What spirit animal are you?

Depending on what month of the year you were born, you have a different spirit animal. The Mayans realised this when communicating with the dead.

This knowledge was forgotten for thousands of years until hippies from the Home Counties rediscovered it.

Continue reading What spirit animal are you?

Study Shows Sharing Memes on Social Media Directly Linked to Changes in Human Behaviour

Big Karma can exclusively report the results of a new scientific study, which shows that sharing internet memes of questionable origin directly influences human behaviour in a substantial way.

The study, undertaken by The University of Crédule in France, involved 50 volunteers being exposed to a number of internet memes, covering issues such as GMOs, corrupt governments, spirituality and chemtrails. The volunteers were asked to detail their views on the issues, before and after meme exposure.

Dr.Latwowierny, the lead scientist, told us:

‘We initially hypothesised there could be no substantial change in people’s behaviour and views on radical issues, as a result of stumbling across internet memes shared on social media.

We previously thought meme sharers were mostly lazy, misinformed individuals who like to come across as edgy and politically astute, without providing any concrete evidence for their arguments and beliefs.

It turns out we were wrong. On behalf of the entire scientific community, we would like to apologise to everyone who has ever shared a controversial, politically challenging meme.

We deliberately chose subjects who are could generally be regarded as ‘skeptical’. You know, the type of people who base their views around solid evidence, sound reasoning, and reliable sources. Some were even other scientists!  These people are less likely to instantly believe whatever they are told on the internet, and typically achieve positive scores on the Stroud Sheeple Scale.

The results concluded that 41 out of 50 subjects described feelings of ‘new understanding’ and ‘cosmic truth’, after scrolling through a newsfeed belonging to a page called ‘The Mind Unleashed.’ The key qualities of a good meme were found to be those with quick, sarcastic, unsubstantiated catch-phrases. Memes performed poorly if they cited or directed users to a source.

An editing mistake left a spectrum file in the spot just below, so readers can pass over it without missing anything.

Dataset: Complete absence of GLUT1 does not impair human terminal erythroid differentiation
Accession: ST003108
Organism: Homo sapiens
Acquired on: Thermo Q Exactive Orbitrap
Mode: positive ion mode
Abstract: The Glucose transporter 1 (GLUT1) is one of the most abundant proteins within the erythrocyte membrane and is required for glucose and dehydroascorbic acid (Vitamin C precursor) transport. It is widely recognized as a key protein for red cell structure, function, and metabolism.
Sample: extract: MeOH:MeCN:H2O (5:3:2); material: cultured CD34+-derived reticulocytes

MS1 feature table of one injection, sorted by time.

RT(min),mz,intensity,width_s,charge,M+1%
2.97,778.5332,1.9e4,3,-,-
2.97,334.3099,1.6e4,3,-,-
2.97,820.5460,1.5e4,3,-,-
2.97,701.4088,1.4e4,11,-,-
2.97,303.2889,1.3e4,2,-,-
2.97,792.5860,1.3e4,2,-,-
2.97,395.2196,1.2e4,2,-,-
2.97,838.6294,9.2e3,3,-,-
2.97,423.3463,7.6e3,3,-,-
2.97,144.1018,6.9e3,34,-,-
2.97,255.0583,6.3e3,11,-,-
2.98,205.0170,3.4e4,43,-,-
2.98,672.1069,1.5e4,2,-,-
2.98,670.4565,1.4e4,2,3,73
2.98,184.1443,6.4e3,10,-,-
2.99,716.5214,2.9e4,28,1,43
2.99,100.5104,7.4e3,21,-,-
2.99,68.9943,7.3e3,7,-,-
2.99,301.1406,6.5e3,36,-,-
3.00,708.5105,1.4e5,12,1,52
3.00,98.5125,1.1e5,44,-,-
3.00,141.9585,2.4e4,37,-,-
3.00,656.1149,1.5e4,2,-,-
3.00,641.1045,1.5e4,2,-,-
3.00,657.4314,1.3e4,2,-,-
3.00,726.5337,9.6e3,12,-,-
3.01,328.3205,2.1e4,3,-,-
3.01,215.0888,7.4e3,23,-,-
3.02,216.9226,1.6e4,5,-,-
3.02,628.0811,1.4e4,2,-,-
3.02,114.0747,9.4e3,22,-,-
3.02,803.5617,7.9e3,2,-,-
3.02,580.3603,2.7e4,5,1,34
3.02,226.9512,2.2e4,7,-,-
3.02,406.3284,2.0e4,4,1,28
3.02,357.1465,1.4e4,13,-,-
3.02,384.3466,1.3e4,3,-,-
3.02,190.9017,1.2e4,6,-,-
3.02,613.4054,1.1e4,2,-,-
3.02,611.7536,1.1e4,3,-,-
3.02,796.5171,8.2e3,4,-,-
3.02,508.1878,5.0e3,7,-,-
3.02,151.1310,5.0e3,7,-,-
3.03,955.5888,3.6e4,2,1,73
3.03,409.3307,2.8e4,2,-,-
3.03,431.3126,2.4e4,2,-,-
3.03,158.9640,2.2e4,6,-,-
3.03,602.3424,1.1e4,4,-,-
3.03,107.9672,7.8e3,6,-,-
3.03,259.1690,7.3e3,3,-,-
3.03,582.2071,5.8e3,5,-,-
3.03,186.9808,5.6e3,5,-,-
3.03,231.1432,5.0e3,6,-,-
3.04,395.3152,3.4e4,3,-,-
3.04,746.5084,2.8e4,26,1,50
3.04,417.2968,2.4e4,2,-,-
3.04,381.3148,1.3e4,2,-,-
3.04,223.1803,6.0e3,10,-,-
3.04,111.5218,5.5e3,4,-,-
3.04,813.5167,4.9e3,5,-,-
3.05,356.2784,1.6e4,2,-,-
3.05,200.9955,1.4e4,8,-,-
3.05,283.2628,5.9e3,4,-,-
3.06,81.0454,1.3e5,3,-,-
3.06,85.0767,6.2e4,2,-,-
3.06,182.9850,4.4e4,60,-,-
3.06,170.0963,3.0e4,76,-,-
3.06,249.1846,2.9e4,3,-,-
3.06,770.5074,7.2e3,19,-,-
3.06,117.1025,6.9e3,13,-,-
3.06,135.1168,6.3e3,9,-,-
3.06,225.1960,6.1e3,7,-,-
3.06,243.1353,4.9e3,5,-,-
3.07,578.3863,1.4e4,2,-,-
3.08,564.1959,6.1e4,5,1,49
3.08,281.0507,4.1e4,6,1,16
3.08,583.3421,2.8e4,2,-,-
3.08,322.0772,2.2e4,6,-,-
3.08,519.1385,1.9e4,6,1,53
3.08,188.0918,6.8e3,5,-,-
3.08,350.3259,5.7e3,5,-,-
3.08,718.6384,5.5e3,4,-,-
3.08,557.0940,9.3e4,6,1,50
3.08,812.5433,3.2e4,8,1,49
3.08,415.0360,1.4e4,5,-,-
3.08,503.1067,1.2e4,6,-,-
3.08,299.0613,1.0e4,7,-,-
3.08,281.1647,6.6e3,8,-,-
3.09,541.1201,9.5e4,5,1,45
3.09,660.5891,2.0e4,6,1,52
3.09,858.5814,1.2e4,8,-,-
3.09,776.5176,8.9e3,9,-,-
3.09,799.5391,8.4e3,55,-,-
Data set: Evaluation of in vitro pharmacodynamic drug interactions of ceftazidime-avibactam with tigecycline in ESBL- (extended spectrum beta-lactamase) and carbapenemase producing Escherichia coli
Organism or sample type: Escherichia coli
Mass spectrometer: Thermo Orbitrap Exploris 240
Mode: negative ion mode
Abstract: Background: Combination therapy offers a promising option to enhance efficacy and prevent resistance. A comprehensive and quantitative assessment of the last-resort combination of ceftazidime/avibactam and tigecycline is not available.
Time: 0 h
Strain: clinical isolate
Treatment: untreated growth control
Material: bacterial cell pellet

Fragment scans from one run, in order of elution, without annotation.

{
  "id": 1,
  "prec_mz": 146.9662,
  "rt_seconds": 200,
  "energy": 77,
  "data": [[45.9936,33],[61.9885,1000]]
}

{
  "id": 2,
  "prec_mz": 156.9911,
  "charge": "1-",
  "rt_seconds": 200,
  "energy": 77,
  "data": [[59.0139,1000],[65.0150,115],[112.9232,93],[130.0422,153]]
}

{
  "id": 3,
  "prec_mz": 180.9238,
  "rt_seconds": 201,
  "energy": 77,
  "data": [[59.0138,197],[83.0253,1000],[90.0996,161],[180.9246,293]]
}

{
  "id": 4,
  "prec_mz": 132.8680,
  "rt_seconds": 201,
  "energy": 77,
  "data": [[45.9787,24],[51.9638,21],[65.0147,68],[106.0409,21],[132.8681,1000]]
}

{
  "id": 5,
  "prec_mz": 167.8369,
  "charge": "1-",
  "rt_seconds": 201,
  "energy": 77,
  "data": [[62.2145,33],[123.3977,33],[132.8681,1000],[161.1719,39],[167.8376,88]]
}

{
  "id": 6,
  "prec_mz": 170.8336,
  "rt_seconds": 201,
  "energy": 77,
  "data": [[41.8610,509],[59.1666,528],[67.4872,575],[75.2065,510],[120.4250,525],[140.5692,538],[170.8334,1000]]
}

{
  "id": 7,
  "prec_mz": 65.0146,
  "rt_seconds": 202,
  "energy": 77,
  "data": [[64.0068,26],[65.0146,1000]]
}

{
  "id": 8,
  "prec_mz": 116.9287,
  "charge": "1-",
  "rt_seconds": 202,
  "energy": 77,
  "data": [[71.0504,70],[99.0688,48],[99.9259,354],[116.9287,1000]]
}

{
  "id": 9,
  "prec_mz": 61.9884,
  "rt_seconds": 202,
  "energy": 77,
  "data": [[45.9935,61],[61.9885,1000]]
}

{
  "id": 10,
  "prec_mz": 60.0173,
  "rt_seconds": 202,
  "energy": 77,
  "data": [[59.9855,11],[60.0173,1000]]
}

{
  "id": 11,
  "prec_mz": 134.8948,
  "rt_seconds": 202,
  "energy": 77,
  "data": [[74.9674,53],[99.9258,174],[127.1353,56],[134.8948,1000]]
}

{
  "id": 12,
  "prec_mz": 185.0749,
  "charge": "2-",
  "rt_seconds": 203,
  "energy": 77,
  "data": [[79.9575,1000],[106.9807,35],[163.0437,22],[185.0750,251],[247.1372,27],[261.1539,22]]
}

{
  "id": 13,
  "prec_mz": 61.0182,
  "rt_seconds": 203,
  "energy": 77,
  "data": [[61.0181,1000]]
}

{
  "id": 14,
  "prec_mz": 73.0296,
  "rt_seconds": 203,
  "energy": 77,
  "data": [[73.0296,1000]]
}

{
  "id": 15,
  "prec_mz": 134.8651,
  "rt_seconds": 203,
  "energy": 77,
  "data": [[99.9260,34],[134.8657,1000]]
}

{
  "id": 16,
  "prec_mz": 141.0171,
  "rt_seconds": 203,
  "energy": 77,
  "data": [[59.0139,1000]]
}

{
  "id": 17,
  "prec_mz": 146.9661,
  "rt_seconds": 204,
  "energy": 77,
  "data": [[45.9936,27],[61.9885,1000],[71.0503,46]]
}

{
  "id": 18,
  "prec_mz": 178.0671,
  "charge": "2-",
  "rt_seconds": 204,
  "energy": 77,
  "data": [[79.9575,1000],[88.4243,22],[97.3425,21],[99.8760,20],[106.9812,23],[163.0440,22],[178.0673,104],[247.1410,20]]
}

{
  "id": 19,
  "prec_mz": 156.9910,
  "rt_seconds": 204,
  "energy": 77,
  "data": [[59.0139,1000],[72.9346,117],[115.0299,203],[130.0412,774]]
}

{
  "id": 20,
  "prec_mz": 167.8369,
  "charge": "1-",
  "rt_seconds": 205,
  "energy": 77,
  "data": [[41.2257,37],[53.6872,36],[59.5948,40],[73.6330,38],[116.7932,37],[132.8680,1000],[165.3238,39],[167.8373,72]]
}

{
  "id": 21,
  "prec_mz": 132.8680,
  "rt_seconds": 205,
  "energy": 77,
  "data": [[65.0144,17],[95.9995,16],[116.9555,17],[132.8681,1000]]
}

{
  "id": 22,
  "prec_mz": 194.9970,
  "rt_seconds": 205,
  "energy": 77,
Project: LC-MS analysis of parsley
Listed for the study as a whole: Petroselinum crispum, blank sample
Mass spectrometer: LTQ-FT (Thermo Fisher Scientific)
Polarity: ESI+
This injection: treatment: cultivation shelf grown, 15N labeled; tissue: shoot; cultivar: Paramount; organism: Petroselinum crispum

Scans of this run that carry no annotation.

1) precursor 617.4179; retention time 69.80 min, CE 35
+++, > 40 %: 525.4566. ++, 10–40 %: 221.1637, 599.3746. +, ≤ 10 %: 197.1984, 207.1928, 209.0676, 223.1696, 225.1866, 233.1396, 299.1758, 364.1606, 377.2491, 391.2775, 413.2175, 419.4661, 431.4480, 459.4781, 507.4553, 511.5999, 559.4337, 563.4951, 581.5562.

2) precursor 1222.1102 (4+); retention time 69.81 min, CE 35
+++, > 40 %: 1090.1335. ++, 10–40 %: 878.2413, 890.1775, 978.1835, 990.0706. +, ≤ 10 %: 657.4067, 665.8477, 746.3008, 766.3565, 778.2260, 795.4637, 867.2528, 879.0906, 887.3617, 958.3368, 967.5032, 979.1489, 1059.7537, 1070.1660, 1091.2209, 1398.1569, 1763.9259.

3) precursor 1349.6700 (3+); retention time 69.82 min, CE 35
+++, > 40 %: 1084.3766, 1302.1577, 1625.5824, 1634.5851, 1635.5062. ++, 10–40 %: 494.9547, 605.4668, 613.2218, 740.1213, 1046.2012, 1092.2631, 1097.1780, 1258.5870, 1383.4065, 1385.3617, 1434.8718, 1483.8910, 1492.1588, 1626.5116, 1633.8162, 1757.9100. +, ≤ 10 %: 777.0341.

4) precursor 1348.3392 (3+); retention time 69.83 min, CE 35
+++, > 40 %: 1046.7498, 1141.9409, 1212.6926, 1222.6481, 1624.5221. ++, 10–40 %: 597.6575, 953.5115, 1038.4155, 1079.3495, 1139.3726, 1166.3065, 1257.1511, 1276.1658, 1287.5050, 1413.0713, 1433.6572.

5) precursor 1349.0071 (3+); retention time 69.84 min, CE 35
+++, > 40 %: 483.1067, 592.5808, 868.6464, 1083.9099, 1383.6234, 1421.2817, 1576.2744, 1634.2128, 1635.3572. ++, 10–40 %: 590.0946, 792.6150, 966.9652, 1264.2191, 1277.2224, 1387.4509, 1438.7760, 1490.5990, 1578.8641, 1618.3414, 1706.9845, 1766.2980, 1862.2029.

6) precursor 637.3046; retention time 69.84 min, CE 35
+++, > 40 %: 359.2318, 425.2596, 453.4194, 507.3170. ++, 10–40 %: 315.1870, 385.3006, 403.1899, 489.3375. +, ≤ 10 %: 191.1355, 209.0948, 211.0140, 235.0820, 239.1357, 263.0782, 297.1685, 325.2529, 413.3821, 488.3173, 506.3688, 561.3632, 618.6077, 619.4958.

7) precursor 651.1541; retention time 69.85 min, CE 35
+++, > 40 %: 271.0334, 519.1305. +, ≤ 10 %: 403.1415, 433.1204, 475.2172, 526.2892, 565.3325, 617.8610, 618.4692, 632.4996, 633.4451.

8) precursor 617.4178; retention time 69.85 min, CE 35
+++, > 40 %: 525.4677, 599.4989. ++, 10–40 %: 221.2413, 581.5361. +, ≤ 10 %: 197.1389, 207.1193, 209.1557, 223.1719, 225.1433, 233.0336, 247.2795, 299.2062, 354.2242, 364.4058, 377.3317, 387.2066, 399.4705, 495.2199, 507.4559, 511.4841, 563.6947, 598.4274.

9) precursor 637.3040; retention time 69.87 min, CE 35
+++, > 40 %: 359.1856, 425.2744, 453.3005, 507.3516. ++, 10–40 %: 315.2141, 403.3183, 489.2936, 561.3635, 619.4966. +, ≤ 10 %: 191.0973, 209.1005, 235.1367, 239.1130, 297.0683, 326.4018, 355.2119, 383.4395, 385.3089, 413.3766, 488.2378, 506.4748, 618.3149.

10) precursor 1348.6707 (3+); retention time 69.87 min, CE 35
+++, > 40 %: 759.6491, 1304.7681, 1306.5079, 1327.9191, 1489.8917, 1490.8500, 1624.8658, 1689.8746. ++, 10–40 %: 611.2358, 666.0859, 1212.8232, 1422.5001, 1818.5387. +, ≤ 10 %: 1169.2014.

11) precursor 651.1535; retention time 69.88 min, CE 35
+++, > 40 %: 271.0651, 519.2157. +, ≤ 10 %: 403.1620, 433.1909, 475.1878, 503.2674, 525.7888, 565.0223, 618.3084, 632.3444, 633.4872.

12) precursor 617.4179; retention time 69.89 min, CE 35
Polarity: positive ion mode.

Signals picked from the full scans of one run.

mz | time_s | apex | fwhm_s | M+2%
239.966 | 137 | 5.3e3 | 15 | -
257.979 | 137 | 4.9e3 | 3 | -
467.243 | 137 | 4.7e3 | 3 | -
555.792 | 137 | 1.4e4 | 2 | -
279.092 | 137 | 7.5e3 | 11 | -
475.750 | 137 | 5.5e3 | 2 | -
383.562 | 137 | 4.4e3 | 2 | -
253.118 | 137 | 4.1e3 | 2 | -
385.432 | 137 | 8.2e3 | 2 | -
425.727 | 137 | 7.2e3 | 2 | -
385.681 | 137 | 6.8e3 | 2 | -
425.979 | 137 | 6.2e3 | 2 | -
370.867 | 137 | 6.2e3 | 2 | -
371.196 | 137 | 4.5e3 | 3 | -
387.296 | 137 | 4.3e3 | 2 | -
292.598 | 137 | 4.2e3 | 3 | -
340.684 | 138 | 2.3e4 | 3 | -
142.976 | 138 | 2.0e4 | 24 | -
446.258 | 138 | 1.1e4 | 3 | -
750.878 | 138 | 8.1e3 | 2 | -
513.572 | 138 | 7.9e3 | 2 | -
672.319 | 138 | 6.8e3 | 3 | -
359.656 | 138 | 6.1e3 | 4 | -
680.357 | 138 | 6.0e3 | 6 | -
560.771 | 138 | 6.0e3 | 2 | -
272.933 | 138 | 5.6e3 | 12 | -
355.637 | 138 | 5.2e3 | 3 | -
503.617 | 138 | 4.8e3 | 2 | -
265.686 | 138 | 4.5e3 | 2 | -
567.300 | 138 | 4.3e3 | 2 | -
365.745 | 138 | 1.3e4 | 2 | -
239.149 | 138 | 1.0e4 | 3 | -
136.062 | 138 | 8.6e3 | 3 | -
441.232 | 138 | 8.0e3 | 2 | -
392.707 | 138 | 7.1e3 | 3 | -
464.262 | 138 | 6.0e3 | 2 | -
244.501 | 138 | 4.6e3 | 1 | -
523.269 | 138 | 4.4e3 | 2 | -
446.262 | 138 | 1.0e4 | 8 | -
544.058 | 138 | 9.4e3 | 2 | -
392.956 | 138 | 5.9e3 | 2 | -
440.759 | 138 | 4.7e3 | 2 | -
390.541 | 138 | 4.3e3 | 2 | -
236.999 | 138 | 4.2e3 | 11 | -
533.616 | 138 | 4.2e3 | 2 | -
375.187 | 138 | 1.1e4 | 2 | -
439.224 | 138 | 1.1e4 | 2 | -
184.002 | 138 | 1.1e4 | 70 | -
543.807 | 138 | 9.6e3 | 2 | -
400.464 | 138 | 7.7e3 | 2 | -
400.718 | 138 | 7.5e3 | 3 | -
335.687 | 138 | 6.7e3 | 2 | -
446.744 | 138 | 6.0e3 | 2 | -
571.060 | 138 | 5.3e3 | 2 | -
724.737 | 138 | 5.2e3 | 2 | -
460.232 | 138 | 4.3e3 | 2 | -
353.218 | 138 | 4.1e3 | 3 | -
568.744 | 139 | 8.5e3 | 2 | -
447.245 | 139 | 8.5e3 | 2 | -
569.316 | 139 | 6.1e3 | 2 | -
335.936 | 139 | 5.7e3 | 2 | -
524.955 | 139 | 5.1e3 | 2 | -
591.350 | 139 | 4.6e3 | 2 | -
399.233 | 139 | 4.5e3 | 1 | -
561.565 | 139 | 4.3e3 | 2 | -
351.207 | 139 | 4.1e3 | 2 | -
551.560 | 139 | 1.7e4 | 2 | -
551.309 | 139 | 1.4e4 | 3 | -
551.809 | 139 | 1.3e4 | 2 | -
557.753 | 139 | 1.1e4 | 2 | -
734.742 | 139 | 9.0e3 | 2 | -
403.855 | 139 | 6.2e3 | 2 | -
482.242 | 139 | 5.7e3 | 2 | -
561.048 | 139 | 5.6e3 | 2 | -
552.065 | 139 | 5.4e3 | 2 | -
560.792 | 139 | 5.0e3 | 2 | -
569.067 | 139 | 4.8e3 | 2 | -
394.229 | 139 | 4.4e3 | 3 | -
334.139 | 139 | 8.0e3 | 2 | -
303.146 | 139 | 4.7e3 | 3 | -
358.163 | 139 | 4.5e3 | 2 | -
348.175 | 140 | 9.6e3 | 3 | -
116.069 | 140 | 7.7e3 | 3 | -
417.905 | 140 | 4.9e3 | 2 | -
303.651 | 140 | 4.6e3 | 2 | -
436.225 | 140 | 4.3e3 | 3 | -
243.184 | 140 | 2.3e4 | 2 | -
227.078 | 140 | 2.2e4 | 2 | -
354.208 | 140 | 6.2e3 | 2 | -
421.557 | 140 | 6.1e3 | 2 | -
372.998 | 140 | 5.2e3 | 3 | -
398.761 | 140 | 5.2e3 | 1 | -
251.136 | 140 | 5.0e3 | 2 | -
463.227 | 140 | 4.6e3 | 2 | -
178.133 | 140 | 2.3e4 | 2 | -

We interviewed one experiment participant named Jaques, who told us;

“I’m a professional Meteorologist, so I’m a big fan of the weather, especially clouds. They’re my fave! I often had conversations in the past with people who believed in chemtrails. As I’ve spent the last decade at work being exposed to extensive evidence disproving their existence, I used to think it was a load of old bollocks.

It wasn’t until a guy from Bedfordshire, with a profile picture of himself doing fire poi, changed my mind. I added him on Facebook after camping next to him last year at Boomtown Festival. He posted a meme about chemtrails. Only then did I finally realise that they are real, and are definitely something to be concerned about.

The meme had grainy picture of some kind of plane, what type is not really important. The plane had white trails coming out the back of it. The text underneath, in a hard-hitting, truthful font, said ‘These are normal contrails, shut up and watch TV!’

How stupid I was to blindly follow what I was told by experts and scientists, who possess depth of understanding regarding aviation, cloud formation and weather patterns! It’s made me want to take action, so next time I’m at a house party I’m going to raise awareness of the issue by ranting about it at 5am to a couple of people too chonged to reply with anything but a grunt. That way you get more talking time, and people can’t interrupt with distractions like common sense or interesting, light-hearted conversation.”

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